SA polocrosse team mentor gets her PhD in sports psychology

2013-04-16 00:00

KIRSTEN van Heerden has always been passionate about sports. This passion has led her into sports psychology, where she works with the South African polocrosse team and physically and intellectually disabled swimmers.

She is also an international eligibility officer, assessing intellectually disabled athletes to allow them to compete in the Paralympics.

Van Heerden graduated yesterday with a PhD at the University of KwaZulu-Natal.

Using her experience as a swimmer, while at Pietermaritzburg Girls’ High School, she has been able to prepare athletes and get them in the right mindset to compete.

Using these skills, Van Heerden, who has since moved to Durban, helped lead the South African polocrosse team to victory in the Polocrosse World Cup in England in 2011. South Africa are now ranked number one in the world in polocrosse.

“It was such an incredible experience,” Van Heerden said of the world cup. “South Africa had never made it to the semi-finals before, and to win the whole tournament was such an achievement.”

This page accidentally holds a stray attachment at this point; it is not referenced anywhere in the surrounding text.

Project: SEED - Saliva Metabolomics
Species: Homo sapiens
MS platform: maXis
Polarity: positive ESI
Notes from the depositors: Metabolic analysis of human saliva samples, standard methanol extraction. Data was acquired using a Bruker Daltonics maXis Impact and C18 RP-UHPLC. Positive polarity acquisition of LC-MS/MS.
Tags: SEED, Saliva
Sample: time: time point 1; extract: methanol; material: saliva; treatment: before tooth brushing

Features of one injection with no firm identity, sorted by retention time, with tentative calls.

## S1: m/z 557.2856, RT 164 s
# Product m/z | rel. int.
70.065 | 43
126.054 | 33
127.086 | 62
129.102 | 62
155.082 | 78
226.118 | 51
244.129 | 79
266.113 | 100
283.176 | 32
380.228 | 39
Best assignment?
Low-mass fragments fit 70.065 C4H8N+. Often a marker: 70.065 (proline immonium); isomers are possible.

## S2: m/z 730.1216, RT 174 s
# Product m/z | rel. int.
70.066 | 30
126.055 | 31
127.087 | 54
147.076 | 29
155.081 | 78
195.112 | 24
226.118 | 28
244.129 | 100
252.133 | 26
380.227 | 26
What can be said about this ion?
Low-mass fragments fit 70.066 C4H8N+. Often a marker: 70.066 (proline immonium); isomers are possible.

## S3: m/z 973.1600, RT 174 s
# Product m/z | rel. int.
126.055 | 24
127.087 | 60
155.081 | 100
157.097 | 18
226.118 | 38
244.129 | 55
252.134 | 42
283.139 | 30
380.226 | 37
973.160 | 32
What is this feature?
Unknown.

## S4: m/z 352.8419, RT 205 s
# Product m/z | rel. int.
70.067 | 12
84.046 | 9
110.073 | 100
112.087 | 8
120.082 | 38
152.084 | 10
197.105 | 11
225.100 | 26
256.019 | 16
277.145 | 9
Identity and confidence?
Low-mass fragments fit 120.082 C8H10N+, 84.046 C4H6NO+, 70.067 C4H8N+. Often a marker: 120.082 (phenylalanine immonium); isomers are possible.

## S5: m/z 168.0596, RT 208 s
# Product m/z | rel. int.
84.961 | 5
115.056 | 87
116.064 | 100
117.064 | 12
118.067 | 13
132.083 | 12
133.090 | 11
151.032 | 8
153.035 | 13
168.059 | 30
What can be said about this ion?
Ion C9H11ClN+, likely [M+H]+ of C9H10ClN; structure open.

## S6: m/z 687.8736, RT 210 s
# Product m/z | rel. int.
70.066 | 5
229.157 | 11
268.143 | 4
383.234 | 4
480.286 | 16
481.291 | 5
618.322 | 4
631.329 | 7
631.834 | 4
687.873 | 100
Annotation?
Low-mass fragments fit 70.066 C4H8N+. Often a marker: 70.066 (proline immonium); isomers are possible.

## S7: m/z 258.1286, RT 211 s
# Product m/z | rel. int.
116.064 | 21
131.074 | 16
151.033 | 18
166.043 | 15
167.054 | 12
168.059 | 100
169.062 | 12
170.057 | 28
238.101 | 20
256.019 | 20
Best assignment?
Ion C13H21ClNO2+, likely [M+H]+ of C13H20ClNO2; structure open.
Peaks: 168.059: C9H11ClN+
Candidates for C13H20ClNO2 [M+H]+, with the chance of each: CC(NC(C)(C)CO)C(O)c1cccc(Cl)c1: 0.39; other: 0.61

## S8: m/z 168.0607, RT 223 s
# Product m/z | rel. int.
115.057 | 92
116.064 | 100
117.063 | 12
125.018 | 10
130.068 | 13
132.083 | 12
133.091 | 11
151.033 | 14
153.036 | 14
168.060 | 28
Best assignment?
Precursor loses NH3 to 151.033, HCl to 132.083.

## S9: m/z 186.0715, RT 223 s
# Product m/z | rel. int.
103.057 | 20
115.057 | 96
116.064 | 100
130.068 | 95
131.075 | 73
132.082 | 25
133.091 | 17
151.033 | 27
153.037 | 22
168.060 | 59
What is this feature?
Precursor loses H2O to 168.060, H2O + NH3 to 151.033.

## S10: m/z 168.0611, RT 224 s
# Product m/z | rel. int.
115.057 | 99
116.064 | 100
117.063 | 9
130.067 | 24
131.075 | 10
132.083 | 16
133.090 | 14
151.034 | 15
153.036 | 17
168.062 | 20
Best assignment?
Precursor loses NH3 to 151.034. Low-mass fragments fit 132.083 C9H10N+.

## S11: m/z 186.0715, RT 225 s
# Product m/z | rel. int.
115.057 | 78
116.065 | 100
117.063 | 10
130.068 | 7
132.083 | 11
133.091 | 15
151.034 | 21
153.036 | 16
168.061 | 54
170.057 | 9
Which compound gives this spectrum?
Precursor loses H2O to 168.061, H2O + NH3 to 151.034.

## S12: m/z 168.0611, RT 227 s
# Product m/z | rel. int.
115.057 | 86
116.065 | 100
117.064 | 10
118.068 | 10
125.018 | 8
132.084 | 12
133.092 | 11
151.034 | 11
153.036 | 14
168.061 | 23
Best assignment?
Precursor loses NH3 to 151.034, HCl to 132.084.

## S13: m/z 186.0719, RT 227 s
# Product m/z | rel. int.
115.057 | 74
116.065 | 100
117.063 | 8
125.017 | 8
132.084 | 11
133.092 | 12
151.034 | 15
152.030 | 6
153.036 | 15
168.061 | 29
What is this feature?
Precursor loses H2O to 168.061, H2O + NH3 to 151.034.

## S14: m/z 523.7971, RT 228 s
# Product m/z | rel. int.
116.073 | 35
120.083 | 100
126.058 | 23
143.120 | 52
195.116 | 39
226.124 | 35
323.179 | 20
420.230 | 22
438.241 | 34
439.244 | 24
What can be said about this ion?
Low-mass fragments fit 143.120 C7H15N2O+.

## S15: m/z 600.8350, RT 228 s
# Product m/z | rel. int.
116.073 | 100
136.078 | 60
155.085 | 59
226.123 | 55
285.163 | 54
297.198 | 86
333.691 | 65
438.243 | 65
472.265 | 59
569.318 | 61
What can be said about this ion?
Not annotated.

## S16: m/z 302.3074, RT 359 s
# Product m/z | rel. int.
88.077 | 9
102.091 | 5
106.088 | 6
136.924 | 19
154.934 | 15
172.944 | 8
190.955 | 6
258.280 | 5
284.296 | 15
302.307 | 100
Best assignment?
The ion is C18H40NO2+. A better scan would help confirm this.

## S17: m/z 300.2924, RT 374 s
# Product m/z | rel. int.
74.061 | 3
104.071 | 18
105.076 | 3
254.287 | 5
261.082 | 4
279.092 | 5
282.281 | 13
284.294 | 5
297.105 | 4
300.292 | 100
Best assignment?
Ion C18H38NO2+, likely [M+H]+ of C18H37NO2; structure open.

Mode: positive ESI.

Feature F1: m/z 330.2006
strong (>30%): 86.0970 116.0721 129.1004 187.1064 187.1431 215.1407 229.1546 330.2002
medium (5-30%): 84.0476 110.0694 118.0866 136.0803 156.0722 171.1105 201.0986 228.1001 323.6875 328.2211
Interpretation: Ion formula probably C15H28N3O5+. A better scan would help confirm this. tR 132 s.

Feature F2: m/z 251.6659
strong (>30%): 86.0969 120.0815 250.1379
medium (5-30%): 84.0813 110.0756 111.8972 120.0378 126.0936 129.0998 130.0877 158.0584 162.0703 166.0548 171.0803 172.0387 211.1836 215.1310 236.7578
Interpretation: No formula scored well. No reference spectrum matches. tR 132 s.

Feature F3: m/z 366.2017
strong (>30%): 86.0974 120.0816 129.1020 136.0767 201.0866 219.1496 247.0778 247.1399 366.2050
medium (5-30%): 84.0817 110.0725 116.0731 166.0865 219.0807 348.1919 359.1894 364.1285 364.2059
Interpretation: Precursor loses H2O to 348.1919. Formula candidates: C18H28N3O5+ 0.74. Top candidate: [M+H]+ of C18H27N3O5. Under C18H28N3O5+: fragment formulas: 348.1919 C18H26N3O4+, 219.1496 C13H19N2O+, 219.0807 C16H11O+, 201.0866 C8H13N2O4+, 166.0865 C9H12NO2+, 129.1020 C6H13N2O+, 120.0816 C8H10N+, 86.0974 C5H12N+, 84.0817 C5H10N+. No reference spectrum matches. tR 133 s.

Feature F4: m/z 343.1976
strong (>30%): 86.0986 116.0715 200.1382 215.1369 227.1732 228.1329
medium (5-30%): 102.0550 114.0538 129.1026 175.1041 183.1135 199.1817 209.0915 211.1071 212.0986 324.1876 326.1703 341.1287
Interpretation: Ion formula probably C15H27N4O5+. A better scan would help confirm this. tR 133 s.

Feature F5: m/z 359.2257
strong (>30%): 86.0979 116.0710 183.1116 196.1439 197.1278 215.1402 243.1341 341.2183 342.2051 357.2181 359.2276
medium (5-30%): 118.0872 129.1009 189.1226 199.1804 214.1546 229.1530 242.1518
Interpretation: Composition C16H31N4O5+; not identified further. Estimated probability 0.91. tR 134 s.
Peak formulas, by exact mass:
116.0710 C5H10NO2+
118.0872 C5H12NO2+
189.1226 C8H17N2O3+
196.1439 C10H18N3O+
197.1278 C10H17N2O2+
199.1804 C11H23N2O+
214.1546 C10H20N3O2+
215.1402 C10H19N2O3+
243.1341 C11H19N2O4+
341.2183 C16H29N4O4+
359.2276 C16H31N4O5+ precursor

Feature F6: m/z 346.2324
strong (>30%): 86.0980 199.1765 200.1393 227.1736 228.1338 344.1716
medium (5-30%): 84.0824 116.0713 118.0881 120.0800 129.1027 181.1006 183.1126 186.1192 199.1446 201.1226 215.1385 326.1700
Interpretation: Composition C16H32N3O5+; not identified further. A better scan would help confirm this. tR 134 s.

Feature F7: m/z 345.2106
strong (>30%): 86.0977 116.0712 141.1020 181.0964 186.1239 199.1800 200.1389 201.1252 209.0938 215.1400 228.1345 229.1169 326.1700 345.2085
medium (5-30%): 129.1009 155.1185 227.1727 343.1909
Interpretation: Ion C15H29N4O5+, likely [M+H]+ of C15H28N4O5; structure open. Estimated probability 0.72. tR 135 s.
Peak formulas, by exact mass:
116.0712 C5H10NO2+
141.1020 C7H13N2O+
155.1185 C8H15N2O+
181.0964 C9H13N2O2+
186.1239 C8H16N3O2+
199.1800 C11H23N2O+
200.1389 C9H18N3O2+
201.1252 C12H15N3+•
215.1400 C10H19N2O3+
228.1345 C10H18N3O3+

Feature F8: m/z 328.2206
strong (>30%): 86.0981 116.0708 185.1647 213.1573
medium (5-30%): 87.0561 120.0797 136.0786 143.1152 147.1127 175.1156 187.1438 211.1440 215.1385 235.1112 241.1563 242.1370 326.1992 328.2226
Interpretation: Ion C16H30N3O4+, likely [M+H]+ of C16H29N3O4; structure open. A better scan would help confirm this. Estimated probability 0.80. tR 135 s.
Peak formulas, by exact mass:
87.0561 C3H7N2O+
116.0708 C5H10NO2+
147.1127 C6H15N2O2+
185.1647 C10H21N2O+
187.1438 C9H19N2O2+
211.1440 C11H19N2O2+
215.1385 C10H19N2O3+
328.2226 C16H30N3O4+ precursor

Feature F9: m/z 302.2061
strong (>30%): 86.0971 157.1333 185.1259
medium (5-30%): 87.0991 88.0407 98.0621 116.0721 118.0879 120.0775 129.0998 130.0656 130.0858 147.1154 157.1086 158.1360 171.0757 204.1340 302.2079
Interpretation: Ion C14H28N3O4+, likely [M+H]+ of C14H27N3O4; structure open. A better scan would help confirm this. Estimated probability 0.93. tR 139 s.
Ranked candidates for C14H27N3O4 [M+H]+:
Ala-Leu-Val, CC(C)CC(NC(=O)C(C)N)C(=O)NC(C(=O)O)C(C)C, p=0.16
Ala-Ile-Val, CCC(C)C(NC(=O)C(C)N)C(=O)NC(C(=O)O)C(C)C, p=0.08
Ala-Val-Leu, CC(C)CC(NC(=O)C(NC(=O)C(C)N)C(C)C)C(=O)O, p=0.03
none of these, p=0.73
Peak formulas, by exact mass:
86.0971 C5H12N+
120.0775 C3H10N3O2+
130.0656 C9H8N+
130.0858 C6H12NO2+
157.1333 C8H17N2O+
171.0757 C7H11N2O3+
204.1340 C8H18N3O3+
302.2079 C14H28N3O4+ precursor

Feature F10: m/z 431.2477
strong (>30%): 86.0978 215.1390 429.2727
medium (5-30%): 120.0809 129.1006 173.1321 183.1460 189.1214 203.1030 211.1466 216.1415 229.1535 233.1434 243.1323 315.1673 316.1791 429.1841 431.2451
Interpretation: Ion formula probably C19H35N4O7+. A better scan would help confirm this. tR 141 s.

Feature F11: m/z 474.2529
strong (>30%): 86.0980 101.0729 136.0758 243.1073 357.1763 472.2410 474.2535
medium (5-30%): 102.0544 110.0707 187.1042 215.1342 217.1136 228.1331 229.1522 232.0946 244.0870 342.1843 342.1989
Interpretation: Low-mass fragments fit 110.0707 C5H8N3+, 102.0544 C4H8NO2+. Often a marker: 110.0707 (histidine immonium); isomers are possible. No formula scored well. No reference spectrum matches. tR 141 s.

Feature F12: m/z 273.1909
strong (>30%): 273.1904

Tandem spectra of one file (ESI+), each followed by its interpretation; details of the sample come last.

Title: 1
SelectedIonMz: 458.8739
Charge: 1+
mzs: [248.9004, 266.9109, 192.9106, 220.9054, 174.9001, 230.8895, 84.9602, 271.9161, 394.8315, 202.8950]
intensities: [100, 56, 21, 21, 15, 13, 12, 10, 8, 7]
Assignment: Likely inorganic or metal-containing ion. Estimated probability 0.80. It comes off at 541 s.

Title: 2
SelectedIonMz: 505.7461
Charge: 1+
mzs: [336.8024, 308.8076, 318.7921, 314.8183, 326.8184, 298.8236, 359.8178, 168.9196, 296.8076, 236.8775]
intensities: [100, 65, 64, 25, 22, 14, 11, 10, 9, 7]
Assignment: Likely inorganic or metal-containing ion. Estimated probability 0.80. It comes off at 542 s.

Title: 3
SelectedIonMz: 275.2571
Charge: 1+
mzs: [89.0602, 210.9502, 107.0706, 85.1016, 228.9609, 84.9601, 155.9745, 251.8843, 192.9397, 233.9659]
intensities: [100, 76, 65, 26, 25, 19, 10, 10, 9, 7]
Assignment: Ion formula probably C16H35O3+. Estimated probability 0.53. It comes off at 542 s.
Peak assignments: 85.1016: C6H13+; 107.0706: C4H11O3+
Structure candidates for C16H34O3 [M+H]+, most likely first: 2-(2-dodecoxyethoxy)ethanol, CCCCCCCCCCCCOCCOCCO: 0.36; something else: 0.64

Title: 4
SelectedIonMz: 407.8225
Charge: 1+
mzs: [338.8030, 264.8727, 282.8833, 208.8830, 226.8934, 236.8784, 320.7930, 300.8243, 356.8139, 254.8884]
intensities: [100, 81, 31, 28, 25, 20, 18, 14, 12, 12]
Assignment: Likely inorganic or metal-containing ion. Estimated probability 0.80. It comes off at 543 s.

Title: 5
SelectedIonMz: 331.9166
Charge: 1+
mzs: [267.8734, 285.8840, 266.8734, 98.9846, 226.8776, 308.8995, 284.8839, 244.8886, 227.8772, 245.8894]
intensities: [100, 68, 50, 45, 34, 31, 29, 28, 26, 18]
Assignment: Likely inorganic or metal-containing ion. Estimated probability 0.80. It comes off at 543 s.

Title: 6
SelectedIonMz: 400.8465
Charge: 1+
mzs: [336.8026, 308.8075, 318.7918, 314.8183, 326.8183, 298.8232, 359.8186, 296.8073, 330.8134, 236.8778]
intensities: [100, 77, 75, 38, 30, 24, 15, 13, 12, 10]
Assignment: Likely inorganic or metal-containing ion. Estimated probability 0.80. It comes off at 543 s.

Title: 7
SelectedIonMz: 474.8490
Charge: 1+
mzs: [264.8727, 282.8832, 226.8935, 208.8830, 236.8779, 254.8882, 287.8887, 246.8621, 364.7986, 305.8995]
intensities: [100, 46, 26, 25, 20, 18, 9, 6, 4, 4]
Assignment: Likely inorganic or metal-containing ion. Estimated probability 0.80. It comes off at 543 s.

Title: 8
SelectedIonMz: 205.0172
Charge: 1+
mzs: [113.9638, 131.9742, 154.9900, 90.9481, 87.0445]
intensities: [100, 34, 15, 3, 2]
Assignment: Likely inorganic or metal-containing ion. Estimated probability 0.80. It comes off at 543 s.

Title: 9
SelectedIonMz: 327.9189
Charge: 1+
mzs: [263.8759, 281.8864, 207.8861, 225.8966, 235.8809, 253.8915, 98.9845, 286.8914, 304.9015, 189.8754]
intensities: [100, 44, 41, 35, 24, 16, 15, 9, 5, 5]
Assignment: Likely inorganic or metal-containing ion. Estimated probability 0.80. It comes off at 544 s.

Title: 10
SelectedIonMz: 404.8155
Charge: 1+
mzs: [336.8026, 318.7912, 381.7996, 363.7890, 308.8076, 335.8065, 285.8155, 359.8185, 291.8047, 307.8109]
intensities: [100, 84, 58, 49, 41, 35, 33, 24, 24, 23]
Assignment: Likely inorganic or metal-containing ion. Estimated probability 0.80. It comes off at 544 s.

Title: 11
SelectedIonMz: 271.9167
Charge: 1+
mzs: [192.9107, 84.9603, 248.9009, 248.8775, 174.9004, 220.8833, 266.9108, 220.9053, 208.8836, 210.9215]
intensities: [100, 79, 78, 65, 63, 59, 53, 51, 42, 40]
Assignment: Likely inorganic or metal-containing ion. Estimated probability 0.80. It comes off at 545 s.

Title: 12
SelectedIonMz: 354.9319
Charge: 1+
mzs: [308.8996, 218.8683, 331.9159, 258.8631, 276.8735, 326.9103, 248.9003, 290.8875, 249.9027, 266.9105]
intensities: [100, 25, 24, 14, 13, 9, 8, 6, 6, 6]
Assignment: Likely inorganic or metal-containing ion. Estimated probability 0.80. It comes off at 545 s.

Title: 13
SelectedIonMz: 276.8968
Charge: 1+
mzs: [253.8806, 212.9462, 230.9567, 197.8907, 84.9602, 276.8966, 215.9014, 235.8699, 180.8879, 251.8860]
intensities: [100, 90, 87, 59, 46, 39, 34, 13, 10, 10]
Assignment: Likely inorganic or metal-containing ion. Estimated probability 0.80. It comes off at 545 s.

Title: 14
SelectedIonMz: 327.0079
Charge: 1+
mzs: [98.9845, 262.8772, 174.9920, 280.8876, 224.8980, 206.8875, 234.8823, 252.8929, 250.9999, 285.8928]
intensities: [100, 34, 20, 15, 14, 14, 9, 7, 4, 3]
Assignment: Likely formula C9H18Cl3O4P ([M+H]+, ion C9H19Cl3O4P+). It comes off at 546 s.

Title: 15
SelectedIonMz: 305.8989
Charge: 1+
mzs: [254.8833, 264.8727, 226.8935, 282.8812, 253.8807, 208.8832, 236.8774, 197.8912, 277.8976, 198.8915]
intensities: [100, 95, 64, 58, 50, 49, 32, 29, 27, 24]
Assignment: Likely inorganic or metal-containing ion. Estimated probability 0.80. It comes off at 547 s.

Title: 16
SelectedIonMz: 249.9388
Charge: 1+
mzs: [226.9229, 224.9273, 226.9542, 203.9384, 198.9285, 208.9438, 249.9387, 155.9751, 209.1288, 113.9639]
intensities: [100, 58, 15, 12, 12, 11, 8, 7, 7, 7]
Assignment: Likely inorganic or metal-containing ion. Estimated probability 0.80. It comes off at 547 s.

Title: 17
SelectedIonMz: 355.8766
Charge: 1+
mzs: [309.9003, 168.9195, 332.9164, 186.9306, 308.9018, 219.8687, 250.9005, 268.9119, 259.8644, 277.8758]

After the Sydney Paralympics scandal in 2000, when 10 members of the Spanish basketball team lied about being intellectually disabled, the Para­lympics banned intellectually disabled athletes from competing entirely.

Van Heerden played her part in getting intellectually disabled athletes back into the Paralympics last year for the first time in over a decade. She volunteered to become an eligibility officer for Inas, the International Federation for sport for para-athletes with an intellectual disability.

“Intellectually disabled people are the most underrated people in South Africa. Sport is an incredible tool to use for them and opens up numerous opportunities for them to achieve. I love working with disabled athletes. They are amazing people who have gone through so much, but still succeed despite their disability …” said Van Heerden.

She said she balances her work between both abled and disabled athletes. “Although I work with both types of athletes, I do work more with the para-athletes. Working with both types of athletes brings different challenges and requires different skills.”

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